Being active for climate justice

Growing of seedlings in a nursery by the development program of "EYN" and NGO "aspronmer". project no.: 162.1030.

Our partners in Nigeria grow tree seedlings: for reforestation and so that people can use the trees sustainably. Photo: Mathias Waldmeyer/Mission 21.

What can churches and faith-based organizations contribute to ensure that Switzerland actually meets the target of the Climate Protection Act by 2050, namely to emit no more greenhouse gases into the atmosphere? The newspaper asks reformed. in its full-page front article in the July issue on Switzerland's "Yes" to climate protection - Mission 21 is also interviewed.

Net zero by 2050: Converting energy production so that no more greenhouse gases are emitted into the air from Switzerland by 37 years from now. To achieve this, almost 60 percent of Swiss voters said yes to the Climate Protection Act on June 18. What can churches and faith-based organizations now contribute to achieving this goal? And what does the decision mean for the countries of the Global South and for us? These were the questions posed by the newspaper reformed. also Mission 21.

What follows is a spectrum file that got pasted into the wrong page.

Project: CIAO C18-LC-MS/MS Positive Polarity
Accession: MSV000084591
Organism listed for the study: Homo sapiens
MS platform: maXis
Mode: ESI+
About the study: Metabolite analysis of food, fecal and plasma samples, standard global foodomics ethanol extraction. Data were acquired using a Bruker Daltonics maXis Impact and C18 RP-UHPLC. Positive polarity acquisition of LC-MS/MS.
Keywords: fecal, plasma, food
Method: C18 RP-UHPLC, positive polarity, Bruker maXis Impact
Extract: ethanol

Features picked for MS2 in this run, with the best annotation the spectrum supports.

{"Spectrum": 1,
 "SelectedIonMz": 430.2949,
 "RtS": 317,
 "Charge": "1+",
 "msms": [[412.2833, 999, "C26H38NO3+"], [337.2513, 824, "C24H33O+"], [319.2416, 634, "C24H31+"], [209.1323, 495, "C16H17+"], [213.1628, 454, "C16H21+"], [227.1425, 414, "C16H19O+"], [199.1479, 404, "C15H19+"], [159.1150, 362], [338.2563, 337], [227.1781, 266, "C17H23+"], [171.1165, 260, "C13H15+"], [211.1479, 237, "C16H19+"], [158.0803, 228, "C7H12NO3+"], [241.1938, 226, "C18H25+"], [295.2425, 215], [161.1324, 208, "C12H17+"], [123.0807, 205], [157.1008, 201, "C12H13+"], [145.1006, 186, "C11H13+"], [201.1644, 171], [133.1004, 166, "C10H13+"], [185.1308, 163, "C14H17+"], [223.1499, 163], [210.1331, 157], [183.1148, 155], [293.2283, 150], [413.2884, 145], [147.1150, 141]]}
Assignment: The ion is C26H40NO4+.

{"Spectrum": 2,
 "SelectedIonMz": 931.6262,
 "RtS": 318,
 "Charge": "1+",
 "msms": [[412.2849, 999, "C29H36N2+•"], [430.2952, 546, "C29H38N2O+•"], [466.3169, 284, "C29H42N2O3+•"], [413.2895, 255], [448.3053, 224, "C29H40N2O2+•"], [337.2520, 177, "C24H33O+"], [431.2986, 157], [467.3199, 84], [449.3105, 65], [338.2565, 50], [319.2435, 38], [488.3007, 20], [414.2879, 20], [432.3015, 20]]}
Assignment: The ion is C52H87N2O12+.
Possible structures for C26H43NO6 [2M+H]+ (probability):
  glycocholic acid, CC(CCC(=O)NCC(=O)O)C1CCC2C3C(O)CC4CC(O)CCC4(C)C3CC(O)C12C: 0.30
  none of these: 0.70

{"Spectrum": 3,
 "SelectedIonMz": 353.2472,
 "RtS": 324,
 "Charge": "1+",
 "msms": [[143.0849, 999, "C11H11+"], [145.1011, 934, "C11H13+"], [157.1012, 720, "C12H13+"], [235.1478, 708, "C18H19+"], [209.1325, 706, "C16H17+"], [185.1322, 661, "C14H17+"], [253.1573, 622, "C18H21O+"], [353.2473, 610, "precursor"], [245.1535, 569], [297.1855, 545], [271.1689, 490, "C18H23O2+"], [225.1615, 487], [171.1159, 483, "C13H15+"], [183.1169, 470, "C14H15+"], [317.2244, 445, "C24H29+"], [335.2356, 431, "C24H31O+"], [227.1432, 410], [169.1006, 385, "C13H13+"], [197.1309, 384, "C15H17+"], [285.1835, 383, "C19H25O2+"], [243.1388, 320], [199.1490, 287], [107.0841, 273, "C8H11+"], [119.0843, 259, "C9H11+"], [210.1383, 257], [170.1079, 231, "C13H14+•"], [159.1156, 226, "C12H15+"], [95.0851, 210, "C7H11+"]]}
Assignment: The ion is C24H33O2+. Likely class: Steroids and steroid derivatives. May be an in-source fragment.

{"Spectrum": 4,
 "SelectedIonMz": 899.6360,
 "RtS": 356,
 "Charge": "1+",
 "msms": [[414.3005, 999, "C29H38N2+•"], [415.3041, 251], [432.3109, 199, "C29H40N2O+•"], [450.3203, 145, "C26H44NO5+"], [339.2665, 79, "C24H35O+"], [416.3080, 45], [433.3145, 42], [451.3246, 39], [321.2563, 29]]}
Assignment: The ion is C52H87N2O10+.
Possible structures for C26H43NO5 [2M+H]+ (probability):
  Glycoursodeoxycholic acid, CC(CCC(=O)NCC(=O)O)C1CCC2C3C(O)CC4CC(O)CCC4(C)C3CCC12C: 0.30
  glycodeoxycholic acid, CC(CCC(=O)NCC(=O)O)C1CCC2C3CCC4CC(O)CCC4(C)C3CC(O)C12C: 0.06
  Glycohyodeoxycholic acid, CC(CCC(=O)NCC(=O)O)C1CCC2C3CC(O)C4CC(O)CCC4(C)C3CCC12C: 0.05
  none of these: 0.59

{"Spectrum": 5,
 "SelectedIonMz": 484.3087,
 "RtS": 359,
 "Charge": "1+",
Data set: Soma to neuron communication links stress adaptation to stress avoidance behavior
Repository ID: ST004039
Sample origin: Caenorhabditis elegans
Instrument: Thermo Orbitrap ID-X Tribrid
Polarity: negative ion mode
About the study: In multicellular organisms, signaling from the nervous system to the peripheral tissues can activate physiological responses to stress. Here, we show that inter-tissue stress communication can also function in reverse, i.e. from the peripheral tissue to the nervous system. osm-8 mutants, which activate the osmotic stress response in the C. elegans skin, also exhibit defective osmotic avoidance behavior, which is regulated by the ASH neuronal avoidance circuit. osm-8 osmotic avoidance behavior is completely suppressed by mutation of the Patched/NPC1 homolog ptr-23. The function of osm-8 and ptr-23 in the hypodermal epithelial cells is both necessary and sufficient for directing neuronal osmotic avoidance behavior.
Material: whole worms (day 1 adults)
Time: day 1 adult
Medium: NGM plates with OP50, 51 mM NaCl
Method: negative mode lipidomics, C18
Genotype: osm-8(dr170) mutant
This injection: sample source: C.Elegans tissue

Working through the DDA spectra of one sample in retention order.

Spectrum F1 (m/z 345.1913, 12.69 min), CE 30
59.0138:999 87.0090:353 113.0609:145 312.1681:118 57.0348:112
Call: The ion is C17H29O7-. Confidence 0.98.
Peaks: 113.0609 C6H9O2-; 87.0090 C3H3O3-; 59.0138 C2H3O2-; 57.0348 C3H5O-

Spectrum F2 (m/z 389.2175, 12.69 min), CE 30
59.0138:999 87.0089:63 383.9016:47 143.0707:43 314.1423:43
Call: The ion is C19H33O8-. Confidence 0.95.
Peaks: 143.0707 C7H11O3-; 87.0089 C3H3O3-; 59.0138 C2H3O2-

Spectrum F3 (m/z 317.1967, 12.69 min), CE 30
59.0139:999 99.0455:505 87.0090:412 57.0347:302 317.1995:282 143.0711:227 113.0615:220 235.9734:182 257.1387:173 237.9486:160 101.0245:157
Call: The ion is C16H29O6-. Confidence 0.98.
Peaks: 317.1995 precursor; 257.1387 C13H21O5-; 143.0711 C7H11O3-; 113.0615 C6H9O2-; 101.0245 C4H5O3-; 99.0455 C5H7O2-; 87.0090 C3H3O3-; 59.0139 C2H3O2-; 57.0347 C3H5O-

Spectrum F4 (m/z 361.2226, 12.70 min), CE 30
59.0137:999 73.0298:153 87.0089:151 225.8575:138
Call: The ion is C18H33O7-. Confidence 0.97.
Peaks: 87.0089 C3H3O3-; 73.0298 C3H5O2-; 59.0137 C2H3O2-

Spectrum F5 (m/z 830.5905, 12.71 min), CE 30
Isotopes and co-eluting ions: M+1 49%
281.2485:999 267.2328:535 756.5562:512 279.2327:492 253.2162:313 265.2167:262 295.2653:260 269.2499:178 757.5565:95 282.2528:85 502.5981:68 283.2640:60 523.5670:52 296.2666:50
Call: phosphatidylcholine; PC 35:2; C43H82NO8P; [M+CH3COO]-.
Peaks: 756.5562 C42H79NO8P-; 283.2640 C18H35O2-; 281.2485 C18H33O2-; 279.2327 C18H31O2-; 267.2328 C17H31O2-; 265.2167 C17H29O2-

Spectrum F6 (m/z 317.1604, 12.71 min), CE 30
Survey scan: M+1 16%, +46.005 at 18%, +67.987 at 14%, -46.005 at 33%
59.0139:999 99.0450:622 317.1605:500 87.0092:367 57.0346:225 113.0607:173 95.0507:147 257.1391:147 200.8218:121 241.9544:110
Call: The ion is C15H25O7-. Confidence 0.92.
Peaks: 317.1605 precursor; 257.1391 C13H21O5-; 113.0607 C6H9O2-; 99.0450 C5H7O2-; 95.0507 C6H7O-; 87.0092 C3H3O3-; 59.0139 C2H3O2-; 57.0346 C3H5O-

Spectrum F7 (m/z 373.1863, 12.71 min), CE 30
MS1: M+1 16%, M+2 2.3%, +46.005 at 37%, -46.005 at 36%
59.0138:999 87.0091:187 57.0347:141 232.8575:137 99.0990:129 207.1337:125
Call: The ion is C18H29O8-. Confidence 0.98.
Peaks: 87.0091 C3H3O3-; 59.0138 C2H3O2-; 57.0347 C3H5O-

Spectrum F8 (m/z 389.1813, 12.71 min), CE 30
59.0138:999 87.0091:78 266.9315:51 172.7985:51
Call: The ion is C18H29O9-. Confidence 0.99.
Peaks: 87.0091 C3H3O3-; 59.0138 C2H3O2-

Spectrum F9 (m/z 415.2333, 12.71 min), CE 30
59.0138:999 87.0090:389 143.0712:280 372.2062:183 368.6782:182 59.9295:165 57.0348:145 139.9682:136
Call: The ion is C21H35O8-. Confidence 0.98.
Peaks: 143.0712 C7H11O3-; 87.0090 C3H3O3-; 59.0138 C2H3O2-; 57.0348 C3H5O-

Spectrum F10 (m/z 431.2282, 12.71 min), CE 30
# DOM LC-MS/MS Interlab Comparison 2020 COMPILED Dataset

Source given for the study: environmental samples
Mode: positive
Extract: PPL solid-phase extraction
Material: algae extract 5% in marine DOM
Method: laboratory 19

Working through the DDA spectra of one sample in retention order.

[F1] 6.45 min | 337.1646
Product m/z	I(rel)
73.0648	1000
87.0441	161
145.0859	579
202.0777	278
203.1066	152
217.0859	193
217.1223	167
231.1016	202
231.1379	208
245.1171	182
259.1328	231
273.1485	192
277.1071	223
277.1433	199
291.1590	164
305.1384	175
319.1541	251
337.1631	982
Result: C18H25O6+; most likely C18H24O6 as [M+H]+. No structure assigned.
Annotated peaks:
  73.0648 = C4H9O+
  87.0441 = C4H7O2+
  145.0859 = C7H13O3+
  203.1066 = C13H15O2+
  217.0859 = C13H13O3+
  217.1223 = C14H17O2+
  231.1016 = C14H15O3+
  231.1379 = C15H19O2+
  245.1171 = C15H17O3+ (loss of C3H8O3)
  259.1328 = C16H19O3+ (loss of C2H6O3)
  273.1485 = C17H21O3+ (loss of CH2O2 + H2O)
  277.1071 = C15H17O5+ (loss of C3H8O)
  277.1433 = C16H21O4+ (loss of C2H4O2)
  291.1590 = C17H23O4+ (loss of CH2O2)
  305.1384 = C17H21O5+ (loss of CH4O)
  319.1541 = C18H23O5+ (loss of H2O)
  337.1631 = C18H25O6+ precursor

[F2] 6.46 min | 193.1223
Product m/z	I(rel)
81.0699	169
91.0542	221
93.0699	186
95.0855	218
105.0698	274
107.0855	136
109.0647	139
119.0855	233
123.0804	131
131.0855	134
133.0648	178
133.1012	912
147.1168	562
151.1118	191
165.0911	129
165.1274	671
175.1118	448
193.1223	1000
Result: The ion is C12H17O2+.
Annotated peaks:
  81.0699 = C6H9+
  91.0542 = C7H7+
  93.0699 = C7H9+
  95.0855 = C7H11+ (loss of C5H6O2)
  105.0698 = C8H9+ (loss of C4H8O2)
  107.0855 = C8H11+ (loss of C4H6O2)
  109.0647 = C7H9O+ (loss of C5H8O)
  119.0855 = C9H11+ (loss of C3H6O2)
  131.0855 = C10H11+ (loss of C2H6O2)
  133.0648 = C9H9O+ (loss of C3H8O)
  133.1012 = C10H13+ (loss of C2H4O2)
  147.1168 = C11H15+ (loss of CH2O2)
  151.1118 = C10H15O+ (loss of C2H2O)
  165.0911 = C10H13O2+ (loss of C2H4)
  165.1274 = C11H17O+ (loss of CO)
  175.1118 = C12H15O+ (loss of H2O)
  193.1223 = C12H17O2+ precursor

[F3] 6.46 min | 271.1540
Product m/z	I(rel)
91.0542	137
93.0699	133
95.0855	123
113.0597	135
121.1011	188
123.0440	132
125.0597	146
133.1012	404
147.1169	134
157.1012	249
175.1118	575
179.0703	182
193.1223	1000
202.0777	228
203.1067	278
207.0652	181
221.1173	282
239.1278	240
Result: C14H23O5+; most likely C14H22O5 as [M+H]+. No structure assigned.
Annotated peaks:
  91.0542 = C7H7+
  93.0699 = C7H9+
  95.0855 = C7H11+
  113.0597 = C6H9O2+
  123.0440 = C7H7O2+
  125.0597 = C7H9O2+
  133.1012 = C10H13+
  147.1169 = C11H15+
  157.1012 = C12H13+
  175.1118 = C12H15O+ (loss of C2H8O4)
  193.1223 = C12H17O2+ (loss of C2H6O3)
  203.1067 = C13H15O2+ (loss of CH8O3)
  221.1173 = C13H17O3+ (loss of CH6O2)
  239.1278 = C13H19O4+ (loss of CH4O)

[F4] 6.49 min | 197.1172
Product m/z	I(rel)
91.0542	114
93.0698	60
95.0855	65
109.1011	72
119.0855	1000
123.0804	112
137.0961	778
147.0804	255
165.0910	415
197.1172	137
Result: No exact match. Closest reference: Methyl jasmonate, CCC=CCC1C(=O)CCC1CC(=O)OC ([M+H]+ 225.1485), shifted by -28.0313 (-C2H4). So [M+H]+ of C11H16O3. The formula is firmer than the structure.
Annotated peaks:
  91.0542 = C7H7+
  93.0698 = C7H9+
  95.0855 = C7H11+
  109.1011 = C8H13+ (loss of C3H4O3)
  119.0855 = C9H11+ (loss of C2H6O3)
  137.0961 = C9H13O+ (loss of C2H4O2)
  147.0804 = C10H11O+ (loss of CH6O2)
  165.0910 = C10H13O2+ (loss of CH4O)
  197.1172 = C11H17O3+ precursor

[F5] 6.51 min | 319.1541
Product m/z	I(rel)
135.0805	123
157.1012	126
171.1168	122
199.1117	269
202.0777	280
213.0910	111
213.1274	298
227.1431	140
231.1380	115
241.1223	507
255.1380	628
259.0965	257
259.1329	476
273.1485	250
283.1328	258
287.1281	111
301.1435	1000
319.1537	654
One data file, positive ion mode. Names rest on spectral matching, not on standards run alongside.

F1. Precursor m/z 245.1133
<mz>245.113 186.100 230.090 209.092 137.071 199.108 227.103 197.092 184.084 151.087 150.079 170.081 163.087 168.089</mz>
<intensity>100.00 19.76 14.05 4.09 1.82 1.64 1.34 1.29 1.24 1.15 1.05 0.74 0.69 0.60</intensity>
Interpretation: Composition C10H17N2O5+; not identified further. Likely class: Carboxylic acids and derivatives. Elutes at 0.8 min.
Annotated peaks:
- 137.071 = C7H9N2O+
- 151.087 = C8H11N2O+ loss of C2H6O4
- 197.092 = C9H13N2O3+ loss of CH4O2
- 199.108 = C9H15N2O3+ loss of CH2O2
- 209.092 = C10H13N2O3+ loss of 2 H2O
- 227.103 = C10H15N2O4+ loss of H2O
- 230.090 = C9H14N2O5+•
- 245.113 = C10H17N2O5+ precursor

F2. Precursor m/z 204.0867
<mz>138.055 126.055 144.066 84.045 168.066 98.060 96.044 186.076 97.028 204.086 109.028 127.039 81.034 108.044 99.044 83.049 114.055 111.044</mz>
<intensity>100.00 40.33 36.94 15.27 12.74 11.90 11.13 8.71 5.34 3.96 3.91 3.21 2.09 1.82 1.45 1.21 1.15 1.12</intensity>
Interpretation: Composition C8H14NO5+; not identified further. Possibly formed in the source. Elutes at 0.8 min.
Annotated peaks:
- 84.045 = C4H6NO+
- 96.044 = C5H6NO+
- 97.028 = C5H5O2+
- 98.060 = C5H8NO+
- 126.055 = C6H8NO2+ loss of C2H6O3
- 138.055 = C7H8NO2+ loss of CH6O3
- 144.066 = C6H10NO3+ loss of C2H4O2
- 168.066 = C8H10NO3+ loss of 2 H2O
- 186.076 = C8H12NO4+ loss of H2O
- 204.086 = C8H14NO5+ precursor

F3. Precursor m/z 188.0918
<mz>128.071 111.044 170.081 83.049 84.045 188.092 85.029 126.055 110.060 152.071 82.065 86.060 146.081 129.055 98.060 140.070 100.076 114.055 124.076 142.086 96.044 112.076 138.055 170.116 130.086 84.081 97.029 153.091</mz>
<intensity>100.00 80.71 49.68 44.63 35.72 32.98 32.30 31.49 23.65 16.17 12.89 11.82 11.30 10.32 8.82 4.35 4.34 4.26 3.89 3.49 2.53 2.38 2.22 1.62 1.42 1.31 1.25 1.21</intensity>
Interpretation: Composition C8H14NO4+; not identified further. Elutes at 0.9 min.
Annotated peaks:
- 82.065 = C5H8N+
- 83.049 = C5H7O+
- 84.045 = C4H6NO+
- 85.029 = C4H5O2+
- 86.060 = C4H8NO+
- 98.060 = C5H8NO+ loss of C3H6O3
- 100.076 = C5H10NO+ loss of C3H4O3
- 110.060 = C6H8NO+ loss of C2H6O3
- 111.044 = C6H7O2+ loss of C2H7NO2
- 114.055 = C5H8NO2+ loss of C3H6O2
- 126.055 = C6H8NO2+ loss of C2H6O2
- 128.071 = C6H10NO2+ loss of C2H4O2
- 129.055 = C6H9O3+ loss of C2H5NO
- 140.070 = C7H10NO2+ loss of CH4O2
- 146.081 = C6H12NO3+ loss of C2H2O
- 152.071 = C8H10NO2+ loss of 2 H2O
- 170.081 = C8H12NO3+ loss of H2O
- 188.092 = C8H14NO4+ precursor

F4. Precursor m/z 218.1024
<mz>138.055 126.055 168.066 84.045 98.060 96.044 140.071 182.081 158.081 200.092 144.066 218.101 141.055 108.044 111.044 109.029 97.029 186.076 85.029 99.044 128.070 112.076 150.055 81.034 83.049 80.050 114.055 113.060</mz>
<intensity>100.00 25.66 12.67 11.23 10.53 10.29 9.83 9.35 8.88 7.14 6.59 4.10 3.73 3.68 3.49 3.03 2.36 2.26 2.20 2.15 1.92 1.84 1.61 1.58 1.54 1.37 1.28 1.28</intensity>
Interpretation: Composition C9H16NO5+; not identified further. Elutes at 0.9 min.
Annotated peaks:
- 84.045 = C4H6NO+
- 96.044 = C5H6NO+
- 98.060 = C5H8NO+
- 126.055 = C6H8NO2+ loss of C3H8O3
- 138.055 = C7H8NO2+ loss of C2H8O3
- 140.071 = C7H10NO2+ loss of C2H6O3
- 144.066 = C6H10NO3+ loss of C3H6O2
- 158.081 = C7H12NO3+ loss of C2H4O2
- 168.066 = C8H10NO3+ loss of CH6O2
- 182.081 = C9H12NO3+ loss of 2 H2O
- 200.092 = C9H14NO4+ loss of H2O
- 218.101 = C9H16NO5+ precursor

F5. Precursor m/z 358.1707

She is "relieved but not happy". That's what Katharina Gfeller, Head of International Relations at Mission 21, says in the Reformed article. It is important to reduce the consumption of gas, oil and coal in Switzerland so that less CO2 is released into the atmosphere. In addition, he said, effective efforts must be made to combat climate change worldwide. "We have to work for this beyond our borders."

"Sensitivity to rethinking is increasing".

Last winter in Peru, Katharina Gfeller experienced in an impressive way that climate change is robbing people of their livelihoods. A month-long drought led to bush fires, triggered a major livestock die-off, and poverty and hunger spread. Mission 21 is providing education on agroecological methods in Peru and Bolivia to enable people to cultivate their land sustainably and thus counter the effects of climate change.

The countries that are particularly affected by climate change need international support, says Gfeller. She hopes that everyone in Switzerland will critically question their consumption and their form of mobility and take responsibility. The Yes vote on June 18 is a sign of this, she says: "Sensitivity to rethinking is definitely increasing."

► Mission 21 projects in action for climate justice
► Read the whole article on reformiert.info

Campaign 2023 "Education decides what we harvest in the future".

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Mission 21
Protestant Mission Basel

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Missionsstrasse 21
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info@mission-21.org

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